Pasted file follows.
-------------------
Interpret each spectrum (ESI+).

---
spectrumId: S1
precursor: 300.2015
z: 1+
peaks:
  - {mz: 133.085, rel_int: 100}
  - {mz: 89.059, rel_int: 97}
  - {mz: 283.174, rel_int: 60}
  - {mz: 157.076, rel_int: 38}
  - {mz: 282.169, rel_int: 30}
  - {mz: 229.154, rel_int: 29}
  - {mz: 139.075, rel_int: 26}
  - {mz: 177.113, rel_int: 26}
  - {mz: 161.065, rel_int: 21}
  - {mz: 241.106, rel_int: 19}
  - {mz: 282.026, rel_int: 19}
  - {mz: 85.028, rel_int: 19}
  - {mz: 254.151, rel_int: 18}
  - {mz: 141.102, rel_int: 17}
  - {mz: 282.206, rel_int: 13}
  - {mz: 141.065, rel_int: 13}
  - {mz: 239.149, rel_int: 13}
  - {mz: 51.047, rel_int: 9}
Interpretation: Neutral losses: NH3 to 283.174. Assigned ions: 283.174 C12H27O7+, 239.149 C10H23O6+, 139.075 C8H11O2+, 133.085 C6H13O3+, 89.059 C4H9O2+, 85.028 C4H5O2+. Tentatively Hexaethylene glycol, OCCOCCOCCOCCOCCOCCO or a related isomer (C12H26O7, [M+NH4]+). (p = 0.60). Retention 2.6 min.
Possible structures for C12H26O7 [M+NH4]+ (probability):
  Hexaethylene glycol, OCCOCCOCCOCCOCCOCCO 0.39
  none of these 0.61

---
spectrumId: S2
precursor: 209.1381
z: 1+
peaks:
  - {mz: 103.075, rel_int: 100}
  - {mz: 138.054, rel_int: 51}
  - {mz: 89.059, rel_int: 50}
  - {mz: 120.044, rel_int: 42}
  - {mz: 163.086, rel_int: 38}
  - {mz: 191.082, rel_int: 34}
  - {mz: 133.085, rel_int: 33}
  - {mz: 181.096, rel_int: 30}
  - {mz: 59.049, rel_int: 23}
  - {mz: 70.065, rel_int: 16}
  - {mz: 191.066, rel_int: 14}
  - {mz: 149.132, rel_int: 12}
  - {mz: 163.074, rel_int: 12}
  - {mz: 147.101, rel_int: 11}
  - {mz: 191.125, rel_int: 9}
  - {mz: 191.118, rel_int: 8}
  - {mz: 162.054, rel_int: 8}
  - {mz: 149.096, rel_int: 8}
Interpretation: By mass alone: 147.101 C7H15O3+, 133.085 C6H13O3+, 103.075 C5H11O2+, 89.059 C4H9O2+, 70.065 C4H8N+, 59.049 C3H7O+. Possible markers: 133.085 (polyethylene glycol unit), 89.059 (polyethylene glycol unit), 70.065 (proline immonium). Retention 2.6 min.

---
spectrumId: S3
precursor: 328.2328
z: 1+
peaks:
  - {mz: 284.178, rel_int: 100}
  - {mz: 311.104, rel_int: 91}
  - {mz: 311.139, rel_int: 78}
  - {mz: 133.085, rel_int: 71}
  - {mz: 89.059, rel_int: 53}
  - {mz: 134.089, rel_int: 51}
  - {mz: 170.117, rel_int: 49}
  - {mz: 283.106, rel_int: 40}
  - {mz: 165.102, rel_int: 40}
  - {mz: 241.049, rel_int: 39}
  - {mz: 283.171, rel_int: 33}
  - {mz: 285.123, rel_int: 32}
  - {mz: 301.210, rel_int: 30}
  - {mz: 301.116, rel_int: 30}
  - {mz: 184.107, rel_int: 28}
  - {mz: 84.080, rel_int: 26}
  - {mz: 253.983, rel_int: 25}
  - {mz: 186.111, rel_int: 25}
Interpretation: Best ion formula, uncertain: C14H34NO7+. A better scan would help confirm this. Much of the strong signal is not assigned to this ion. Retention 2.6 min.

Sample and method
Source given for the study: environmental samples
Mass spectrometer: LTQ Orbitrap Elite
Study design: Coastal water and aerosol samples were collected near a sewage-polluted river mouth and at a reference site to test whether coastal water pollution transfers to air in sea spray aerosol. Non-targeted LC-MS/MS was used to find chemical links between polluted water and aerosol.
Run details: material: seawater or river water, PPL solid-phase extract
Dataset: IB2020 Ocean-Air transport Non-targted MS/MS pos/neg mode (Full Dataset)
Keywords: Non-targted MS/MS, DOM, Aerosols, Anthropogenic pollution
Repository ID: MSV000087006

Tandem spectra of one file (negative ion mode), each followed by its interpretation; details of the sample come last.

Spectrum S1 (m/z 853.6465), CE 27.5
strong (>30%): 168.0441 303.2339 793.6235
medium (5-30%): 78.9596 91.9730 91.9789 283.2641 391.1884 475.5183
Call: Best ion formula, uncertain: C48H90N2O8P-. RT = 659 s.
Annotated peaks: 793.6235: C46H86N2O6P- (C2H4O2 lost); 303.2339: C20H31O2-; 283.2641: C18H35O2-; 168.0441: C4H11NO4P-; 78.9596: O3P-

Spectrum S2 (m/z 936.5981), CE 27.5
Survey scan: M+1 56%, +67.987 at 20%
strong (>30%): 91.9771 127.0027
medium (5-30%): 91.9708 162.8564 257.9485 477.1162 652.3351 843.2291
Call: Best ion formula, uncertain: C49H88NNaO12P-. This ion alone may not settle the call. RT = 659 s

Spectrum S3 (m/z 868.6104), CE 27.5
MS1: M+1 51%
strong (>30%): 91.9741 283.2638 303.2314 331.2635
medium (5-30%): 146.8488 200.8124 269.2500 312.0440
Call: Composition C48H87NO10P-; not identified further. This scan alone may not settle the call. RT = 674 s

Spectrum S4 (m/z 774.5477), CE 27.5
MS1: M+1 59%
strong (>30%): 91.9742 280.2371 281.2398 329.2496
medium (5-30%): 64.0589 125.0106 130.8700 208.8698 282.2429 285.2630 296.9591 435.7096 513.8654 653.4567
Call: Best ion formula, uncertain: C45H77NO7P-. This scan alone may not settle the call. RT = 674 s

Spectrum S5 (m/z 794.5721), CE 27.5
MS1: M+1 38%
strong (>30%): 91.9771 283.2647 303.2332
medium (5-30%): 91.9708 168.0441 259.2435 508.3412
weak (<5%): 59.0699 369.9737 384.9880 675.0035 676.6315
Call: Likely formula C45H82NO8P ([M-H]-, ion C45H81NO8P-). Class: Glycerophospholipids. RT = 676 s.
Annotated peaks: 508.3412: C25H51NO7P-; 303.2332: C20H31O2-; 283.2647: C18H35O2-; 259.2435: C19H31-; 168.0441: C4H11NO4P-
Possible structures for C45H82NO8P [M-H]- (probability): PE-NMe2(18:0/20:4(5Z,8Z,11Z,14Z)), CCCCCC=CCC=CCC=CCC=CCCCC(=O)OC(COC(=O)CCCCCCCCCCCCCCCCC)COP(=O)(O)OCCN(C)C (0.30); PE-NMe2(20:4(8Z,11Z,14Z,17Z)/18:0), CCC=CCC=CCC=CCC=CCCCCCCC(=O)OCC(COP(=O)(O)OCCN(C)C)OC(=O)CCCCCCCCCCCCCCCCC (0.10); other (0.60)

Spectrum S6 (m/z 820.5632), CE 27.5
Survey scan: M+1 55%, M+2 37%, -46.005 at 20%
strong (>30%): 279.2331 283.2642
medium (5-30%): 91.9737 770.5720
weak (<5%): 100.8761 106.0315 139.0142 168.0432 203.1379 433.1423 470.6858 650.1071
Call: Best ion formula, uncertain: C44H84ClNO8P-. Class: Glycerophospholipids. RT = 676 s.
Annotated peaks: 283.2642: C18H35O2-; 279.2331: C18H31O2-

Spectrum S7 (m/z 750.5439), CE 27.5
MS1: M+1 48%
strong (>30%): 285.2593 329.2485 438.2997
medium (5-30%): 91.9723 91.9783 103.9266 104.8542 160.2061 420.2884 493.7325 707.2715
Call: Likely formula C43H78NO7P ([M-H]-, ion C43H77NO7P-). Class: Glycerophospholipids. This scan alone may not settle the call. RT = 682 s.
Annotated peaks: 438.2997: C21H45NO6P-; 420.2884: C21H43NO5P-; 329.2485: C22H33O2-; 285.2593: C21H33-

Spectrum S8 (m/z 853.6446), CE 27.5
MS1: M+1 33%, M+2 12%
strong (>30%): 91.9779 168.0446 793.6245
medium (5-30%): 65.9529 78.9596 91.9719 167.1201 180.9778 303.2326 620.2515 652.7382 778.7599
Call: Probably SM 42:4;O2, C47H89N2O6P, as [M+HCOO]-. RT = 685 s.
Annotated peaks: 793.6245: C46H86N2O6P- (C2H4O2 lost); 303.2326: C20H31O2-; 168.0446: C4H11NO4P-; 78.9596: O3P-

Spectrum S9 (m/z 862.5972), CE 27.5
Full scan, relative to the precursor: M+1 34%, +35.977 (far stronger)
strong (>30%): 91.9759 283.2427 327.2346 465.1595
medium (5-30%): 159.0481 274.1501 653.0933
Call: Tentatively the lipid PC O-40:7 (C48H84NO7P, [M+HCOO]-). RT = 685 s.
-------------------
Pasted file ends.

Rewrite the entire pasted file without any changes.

Interpret each spectrum (ESI+).

---
spectrumId: S1
precursor: 300.2015
z: 1+
peaks:
  - {mz: 133.085, rel_int: 100}
  - {mz: 89.059, rel_int: 97}
  - {mz: 283.174, rel_int: 60}
  - {mz: 157.076, rel_int: 38}
  - {mz: 282.169, rel_int: 30}
  - {mz: 229.154, rel_int: 29}
  - {mz: 139.075, rel_int: 26}
  - {mz: 177.113, rel_int: 26}
  - {mz: 161.065, rel_int: 21}
  - {mz: 241.106, rel_int: 19}
  - {mz: 282.026, rel_int: 19}
  - {mz: 85.028, rel_int: 19}
  - {mz: 254.151, rel_int: 18}
  - {mz: 141.102, rel_int: 17}
  - {mz: 282.206, rel_int: 13}
  - {mz: 141.065, rel_int: 13}
  - {mz: 239.149, rel_int: 13}
  - {mz: 51.047, rel_int: 9}
Interpretation: Neutral losses: NH3 to 283.174. Assigned ions: 283.174 C12H27O7+, 239.149 C10H23O6+, 139.075 C8H11O2+, 133.085 C6H13O3+, 89.059 C4H9O2+, 85.028 C4H5O2+. Tentatively Hexaethylene glycol, OCCOCCOCCOCCOCCOCCO or a related isomer (C12H26O7, [M+NH4]+). (p = 0.60). Retention 2.6 min.
Possible structures for C12H26O7 [M+NH4]+ (probability):
  Hexaethylene glycol, OCCOCCOCCOCCOCCOCCO 0.39
  none of these 0.61

---
spectrumId: S2
precursor: 209.1381
z: 1+
peaks:
  - {mz: 103.075, rel_int: 100}
  - {mz: 138.054, rel_int: 51}
  - {mz: 89.059, rel_int: 50}
  - {mz: 120.044, rel_int: 42}
  - {mz: 163.086, rel_int: 38}
  - {mz: 191.082, rel_int: 34}
  - {mz: 133.085, rel_int: 33}
  - {mz: 181.096, rel_int: 30}
  - {mz: 59.049, rel_int: 23}
  - {mz: 70.065, rel_int: 16}
  - {mz: 191.066, rel_int: 14}
  - {mz: 149.132, rel_int: 12}
  - {mz: 163.074, rel_int: 12}
  - {mz: 147.101, rel_int: 11}
  - {mz: 191.125, rel_int: 9}
  - {mz: 191.118, rel_int: 8}
  - {mz: 162.054, rel_int: 8}
  - {mz: 149.096, rel_int: 8}
Interpretation: By mass alone: 147.101 C7H15O3+, 133.085 C6H13O3+, 103.075 C5H11O2+, 89.059 C4H9O2+, 70.065 C4H8N+, 59.049 C3H7O+. Possible markers: 133.085 (polyethylene glycol unit), 89.059 (polyethylene glycol unit), 70.065 (proline immonium). Retention 2.6 min.

---
spectrumId: S3
precursor: 328.2328
z: 1+
peaks:
  - {mz: 284.178, rel_int: 100}
  - {mz: 311.104, rel_int: 91}
  - {mz: 311.139, rel_int: 78}
  - {mz: 133.085, rel_int: 71}
  - {mz: 89.059, rel_int: 53}
  - {mz: 134.089, rel_int: 51}
  - {mz: 170.117, rel_int: 49}
  - {mz: 283.106, rel_int: 40}
  - {mz: 165.102, rel_int: 40}
  - {mz: 241.049, rel_int: 39}
  - {mz: 283.171, rel_int: 33}
  - {mz: 285.123, rel_int: 32}
  - {mz: 301.210, rel_int: 30}
  - {mz: 301.116, rel_int: 30}
  - {mz: 184.107, rel_int: 28}
  - {mz: 84.080, rel_int: 26}
  - {mz: 253.983, rel_int: 25}
  - {mz: 186.111, rel_int: 25}
Interpretation: Best ion formula, uncertain: C14H34NO7+. A better scan would help confirm this. Much of the strong signal is not assigned to this ion. Retention 2.6 min.

Sample and method
Source given for the study: environmental samples
Mass spectrometer: LTQ Orbitrap Elite
Study design: Coastal water and aerosol samples were collected near a sewage-polluted river mouth and at a reference site to test whether coastal water pollution transfers to air in sea spray aerosol. Non-targeted LC-MS/MS was used to find chemical links between polluted water and aerosol.
Run details: material: seawater or river water, PPL solid-phase extract
Dataset: IB2020 Ocean-Air transport Non-targted MS/MS pos/neg mode (Full Dataset)
Keywords: Non-targted MS/MS, DOM, Aerosols, Anthropogenic pollution
Repository ID: MSV000087006

Tandem spectra of one file (negative ion mode), each followed by its interpretation; details of the sample come last.

Spectrum S1 (m/z 853.6465), CE 27.5
strong (>30%): 168.0441 303.2339 793.6235
medium (5-30%): 78.9596 91.9730 91.9789 283.2641 391.1884 475.5183
Call: Best ion formula, uncertain: C48H90N2O8P-. RT = 659 s.
Annotated peaks: 793.6235: C46H86N2O6P- (C2H4O2 lost); 303.2339: C20H31O2-; 283.2641: C18H35O2-; 168.0441: C4H11NO4P-; 78.9596: O3P-

Spectrum S2 (m/z 936.5981), CE 27.5
Survey scan: M+1 56%, +67.987 at 20%
strong (>30%): 91.9771 127.0027
medium (5-30%): 91.9708 162.8564 257.9485 477.1162 652.3351 843.2291
Call: Best ion formula, uncertain: C49H88NNaO12P-. This ion alone may not settle the call. RT = 659 s

Spectrum S3 (m/z 868.6104), CE 27.5
MS1: M+1 51%
strong (>30%): 91.9741 283.2638 303.2314 331.2635
medium (5-30%): 146.8488 200.8124 269.2500 312.0440
Call: Composition C48H87NO10P-; not identified further. This scan alone may not settle the call. RT = 674 s

Spectrum S4 (m/z 774.5477), CE 27.5
MS1: M+1 59%
strong (>30%): 91.9742 280.2371 281.2398 329.2496
medium (5-30%): 64.0589 125.0106 130.8700 208.8698 282.2429 285.2630 296.9591 435.7096 513.8654 653.4567
Call: Best ion formula, uncertain: C45H77NO7P-. This scan alone may not settle the call. RT = 674 s

Spectrum S5 (m/z 794.5721), CE 27.5
MS1: M+1 38%
strong (>30%): 91.9771 283.2647 303.2332
medium (5-30%): 91.9708 168.0441 259.2435 508.3412
weak (<5%): 59.0699 369.9737 384.9880 675.0035 676.6315
Call: Likely formula C45H82NO8P ([M-H]-, ion C45H81NO8P-). Class: Glycerophospholipids. RT = 676 s.
Annotated peaks: 508.3412: C25H51NO7P-; 303.2332: C20H31O2-; 283.2647: C18H35O2-; 259.2435: C19H31-; 168.0441: C4H11NO4P-
Possible structures for C45H82NO8P [M-H]- (probability): PE-NMe2(18:0/20:4(5Z,8Z,11Z,14Z)), CCCCCC=CCC=CCC=CCC=CCCCC(=O)OC(COC(=O)CCCCCCCCCCCCCCCCC)COP(=O)(O)OCCN(C)C (0.30); PE-NMe2(20:4(8Z,11Z,14Z,17Z)/18:0), CCC=CCC=CCC=CCC=CCCCCCCC(=O)OCC(COP(=O)(O)OCCN(C)C)OC(=O)CCCCCCCCCCCCCCCCC (0.10); other (0.60)

Spectrum S6 (m/z 820.5632), CE 27.5
Survey scan: M+1 55%, M+2 37%, -46.005 at 20%
strong (>30%): 279.2331 283.2642
medium (5-30%): 91.9737 770.5720
weak (<5%): 100.8761 106.0315 139.0142 168.0432 203.1379 433.1423 470.6858 650.1071
Call: Best ion formula, uncertain: C44H84ClNO8P-. Class: Glycerophospholipids. RT = 676 s.
Annotated peaks: 283.2642: C18H35O2-; 279.2331: C18H31O2-

Spectrum S7 (m/z 750.5439), CE 27.5
MS1: M+1 48%
strong (>30%): 285.2593 329.2485 438.2997
medium (5-30%): 91.9723 91.9783 103.9266 104.8542 160.2061 420.2884 493.7325 707.2715
Call: Likely formula C43H78NO7P ([M-H]-, ion C43H77NO7P-). Class: Glycerophospholipids. This scan alone may not settle the call. RT = 682 s.
Annotated peaks: 438.2997: C21H45NO6P-; 420.2884: C21H43NO5P-; 329.2485: C22H33O2-; 285.2593: C21H33-

Spectrum S8 (m/z 853.6446), CE 27.5
MS1: M+1 33%, M+2 12%
strong (>30%): 91.9779 168.0446 793.6245
medium (5-30%): 65.9529 78.9596 91.9719 167.1201 180.9778 303.2326 620.2515 652.7382 778.7599
Call: Probably SM 42:4;O2, C47H89N2O6P, as [M+HCOO]-. RT = 685 s.
Annotated peaks: 793.6245: C46H86N2O6P- (C2H4O2 lost); 303.2326: C20H31O2-; 168.0446: C4H11NO4P-; 78.9596: O3P-

Spectrum S9 (m/z 862.5972), CE 27.5
Full scan, relative to the precursor: M+1 34%, +35.977 (far stronger)
strong (>30%): 91.9759 283.2427 327.2346 465.1595
medium (5-30%): 159.0481 274.1501 653.0933
Call: Tentatively the lipid PC O-40:7 (C48H84NO7P, [M+HCOO]-). RT = 685 s.